So at bottom the ultimate intention behind all of the mitzvot is to draw
close to G-d and to bask in His light. And the whole point of refraining
from sins is to avoid drawing away from Him 1.
While these are the overarching reasons for the mitzvot in general, their
specific roles are rooted in deep mysteries that are dependent on man's own
and the world's makeup, as we indicated 2. But we'll address some
of that at a later point 3.
1. Ramchal concludes this chapter by underscoring the fact that mitzvot
serve a deeper, far more compelling role in the world than we imagine. For
they’re not just "good deeds" or lovely expressions of cultural pride;
they’re agents of sweeping change and consequence.
See a reiteration of these points in Messilat Yesharim Ch. 1 where Ramchal
says that "our sages ... taught us that we were created to delight in G-d
and enjoy the radiance of His Divine presence ....” and that "the means to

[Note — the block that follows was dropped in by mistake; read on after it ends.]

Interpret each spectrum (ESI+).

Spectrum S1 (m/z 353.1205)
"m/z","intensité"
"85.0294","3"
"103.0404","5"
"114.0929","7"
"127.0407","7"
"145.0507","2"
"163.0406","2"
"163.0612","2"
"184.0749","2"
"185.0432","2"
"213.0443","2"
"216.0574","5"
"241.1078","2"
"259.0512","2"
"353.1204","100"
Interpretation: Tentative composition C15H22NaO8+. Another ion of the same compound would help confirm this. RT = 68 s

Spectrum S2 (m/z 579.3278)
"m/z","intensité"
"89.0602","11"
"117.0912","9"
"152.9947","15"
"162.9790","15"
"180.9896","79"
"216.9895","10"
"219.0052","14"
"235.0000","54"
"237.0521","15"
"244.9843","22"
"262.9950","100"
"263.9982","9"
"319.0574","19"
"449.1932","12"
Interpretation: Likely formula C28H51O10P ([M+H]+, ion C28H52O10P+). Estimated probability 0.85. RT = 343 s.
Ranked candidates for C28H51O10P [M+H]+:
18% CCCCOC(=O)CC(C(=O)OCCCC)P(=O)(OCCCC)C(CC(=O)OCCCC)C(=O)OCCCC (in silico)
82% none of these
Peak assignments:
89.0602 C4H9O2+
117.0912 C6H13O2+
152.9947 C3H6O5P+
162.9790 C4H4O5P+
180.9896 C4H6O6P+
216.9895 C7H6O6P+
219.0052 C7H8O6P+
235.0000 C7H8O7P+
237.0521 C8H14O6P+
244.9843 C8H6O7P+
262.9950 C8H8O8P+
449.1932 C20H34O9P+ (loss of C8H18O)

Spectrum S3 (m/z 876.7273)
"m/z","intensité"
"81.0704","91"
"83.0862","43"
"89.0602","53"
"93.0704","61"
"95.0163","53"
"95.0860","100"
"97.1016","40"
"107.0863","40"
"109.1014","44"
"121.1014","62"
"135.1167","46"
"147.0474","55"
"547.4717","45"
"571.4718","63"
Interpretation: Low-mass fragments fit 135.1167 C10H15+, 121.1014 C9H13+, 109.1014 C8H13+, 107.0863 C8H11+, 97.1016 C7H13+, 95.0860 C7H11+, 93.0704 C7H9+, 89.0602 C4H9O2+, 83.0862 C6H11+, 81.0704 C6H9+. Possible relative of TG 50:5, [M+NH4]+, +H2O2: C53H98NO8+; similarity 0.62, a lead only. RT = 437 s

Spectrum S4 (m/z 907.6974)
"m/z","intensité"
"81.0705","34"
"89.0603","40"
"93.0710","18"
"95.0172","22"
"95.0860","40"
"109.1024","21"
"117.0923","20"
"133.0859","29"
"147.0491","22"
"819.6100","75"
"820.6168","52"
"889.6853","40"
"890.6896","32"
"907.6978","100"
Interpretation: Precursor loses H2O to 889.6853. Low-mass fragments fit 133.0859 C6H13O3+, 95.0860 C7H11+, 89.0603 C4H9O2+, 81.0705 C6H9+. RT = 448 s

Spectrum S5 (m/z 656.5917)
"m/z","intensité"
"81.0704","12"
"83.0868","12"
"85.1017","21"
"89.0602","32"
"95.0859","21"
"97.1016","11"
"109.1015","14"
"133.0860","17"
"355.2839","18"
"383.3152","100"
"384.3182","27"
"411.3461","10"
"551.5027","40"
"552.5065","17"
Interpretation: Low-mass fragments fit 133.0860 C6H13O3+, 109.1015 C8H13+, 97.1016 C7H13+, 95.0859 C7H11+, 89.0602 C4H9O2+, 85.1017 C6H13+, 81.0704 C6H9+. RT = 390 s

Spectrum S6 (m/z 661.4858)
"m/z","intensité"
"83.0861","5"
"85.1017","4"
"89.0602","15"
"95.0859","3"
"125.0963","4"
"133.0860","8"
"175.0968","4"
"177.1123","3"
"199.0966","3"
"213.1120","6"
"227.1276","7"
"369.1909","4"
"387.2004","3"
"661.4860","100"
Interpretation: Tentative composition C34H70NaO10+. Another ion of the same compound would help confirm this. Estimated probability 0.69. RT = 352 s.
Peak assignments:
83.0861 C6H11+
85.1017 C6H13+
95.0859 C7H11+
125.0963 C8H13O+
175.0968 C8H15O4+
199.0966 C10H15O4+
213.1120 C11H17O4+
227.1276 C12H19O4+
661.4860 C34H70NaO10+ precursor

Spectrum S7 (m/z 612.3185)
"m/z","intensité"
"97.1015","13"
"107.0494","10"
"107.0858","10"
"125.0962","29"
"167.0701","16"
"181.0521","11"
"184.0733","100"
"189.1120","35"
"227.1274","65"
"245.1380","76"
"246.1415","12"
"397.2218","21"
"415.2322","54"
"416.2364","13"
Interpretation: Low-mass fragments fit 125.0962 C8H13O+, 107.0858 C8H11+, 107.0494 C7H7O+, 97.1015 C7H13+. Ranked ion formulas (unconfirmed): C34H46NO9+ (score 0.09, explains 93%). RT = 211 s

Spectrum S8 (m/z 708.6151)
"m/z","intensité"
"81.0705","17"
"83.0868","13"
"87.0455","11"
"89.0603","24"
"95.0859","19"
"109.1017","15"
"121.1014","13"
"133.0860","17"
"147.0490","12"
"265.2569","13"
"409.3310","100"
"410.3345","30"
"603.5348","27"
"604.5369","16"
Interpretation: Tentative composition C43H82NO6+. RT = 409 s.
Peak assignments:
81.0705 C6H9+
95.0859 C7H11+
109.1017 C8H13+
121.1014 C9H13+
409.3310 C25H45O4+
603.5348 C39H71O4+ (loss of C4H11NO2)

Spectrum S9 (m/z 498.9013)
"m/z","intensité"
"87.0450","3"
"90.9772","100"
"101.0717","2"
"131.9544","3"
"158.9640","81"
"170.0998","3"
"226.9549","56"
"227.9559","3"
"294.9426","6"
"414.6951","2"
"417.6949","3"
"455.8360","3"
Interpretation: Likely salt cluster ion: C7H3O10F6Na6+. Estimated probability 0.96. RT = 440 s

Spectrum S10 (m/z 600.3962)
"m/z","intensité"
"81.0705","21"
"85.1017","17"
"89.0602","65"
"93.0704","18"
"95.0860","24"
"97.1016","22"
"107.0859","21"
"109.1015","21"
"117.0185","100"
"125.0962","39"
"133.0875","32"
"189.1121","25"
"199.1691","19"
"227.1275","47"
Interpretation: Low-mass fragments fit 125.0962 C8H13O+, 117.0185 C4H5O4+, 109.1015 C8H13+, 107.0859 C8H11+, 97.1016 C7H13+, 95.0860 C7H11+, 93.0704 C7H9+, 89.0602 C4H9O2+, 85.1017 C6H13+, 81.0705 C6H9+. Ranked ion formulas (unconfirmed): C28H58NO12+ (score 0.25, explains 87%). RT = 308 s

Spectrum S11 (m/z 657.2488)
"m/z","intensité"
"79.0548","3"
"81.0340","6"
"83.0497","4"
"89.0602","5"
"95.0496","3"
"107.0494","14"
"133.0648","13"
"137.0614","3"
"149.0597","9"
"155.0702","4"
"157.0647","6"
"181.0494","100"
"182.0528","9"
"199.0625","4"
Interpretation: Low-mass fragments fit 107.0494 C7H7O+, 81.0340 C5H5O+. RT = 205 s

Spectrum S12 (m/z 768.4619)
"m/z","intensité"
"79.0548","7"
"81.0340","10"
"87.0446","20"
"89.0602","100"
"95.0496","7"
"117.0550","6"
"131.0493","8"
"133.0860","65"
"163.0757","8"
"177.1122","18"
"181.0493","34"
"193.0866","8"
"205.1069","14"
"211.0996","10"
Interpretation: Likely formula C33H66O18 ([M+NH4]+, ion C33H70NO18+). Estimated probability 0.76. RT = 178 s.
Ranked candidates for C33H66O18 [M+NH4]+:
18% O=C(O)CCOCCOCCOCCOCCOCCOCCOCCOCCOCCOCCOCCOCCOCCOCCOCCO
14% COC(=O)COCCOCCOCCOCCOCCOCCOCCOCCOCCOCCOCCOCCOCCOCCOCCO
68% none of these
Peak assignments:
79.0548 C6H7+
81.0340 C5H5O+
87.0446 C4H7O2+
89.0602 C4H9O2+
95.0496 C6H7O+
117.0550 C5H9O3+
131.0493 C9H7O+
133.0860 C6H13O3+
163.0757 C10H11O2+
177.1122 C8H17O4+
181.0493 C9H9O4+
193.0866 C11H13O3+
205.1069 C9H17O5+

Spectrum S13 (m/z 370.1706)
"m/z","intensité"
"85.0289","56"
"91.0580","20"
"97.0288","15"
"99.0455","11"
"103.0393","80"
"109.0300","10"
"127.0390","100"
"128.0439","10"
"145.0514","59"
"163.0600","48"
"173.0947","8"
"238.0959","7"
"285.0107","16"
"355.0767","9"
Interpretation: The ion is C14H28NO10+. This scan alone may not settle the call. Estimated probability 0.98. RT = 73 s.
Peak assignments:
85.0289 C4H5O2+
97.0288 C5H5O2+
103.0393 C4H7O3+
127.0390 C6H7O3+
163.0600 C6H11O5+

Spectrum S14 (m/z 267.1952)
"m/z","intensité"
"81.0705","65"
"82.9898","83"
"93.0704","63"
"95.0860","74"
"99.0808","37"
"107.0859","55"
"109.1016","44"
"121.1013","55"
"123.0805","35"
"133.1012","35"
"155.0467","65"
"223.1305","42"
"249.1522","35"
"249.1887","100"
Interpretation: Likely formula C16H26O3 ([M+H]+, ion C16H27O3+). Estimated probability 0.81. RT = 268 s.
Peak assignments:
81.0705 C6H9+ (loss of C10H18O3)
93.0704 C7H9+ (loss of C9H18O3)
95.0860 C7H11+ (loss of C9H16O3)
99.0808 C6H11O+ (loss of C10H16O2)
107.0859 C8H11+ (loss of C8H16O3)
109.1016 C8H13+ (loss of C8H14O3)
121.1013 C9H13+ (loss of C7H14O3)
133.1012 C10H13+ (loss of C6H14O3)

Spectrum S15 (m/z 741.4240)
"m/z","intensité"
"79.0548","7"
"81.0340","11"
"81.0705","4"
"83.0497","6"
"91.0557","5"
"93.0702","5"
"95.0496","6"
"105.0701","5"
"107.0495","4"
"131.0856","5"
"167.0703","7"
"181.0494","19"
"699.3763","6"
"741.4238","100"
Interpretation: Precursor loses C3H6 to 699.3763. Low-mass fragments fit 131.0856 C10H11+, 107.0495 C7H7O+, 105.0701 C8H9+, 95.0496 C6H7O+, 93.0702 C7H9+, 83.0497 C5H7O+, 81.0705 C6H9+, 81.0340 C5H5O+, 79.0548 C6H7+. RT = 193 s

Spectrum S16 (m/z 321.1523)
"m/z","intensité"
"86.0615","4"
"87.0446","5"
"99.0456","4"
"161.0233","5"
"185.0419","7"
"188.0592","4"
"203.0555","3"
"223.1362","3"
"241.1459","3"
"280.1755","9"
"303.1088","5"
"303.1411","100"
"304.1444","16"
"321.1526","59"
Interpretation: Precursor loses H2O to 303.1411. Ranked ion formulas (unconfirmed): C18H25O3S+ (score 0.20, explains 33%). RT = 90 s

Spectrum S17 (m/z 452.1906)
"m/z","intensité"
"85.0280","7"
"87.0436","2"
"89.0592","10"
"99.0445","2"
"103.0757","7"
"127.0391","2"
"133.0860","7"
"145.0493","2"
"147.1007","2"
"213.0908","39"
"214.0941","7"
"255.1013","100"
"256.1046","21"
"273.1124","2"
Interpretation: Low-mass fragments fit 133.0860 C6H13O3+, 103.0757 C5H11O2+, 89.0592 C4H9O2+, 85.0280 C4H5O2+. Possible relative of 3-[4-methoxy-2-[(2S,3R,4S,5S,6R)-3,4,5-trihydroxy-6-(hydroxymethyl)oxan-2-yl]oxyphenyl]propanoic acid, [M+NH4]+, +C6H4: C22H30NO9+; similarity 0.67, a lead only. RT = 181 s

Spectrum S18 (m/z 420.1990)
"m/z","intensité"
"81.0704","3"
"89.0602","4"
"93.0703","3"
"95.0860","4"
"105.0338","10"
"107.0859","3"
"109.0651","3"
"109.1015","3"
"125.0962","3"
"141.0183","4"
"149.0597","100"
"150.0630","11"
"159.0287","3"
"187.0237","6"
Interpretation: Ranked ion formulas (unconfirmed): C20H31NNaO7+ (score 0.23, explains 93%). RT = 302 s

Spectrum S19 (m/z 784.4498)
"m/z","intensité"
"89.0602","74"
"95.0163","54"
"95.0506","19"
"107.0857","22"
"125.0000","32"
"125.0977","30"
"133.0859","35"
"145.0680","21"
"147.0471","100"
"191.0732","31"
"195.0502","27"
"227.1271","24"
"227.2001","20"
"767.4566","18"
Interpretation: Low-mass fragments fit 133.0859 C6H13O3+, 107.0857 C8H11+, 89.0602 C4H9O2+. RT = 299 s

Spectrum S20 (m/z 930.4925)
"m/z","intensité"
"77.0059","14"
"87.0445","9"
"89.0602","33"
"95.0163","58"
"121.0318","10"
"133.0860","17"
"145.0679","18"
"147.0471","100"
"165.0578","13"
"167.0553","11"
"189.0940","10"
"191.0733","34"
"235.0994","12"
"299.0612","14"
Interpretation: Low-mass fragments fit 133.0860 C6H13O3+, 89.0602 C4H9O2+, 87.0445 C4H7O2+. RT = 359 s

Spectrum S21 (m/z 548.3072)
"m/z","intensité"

bring you to this goal are the mitzvot"; and where he also said that "it’s
only fitting ... that there be no goal in any of your actions, large or
small, other than to get close to G-d and to eradicate the barriers that
separate you from Him”.
Let it also be said that we see from here that G-d is both the originator of
the mitzvah system and its objective, nothing or no one else. That’s to say
that it and the Torah itself derive from Him and lead us back to Him as
well, thus forming a perfect circle. And that is its most important point.
2. See 1:4:5. Also see 4:1:5 and 4:4:10 below as well as “Da’at Tevunot 2”
3. See Section 4 below.
Rabbi Yaakov Feldman has translated and commented upon "The Gates of Repentance", "The Path of the Just", and "The Duties of the Heart" (Jason
Aronson Publishers). His works are available in bookstores and in various
locations on the Web.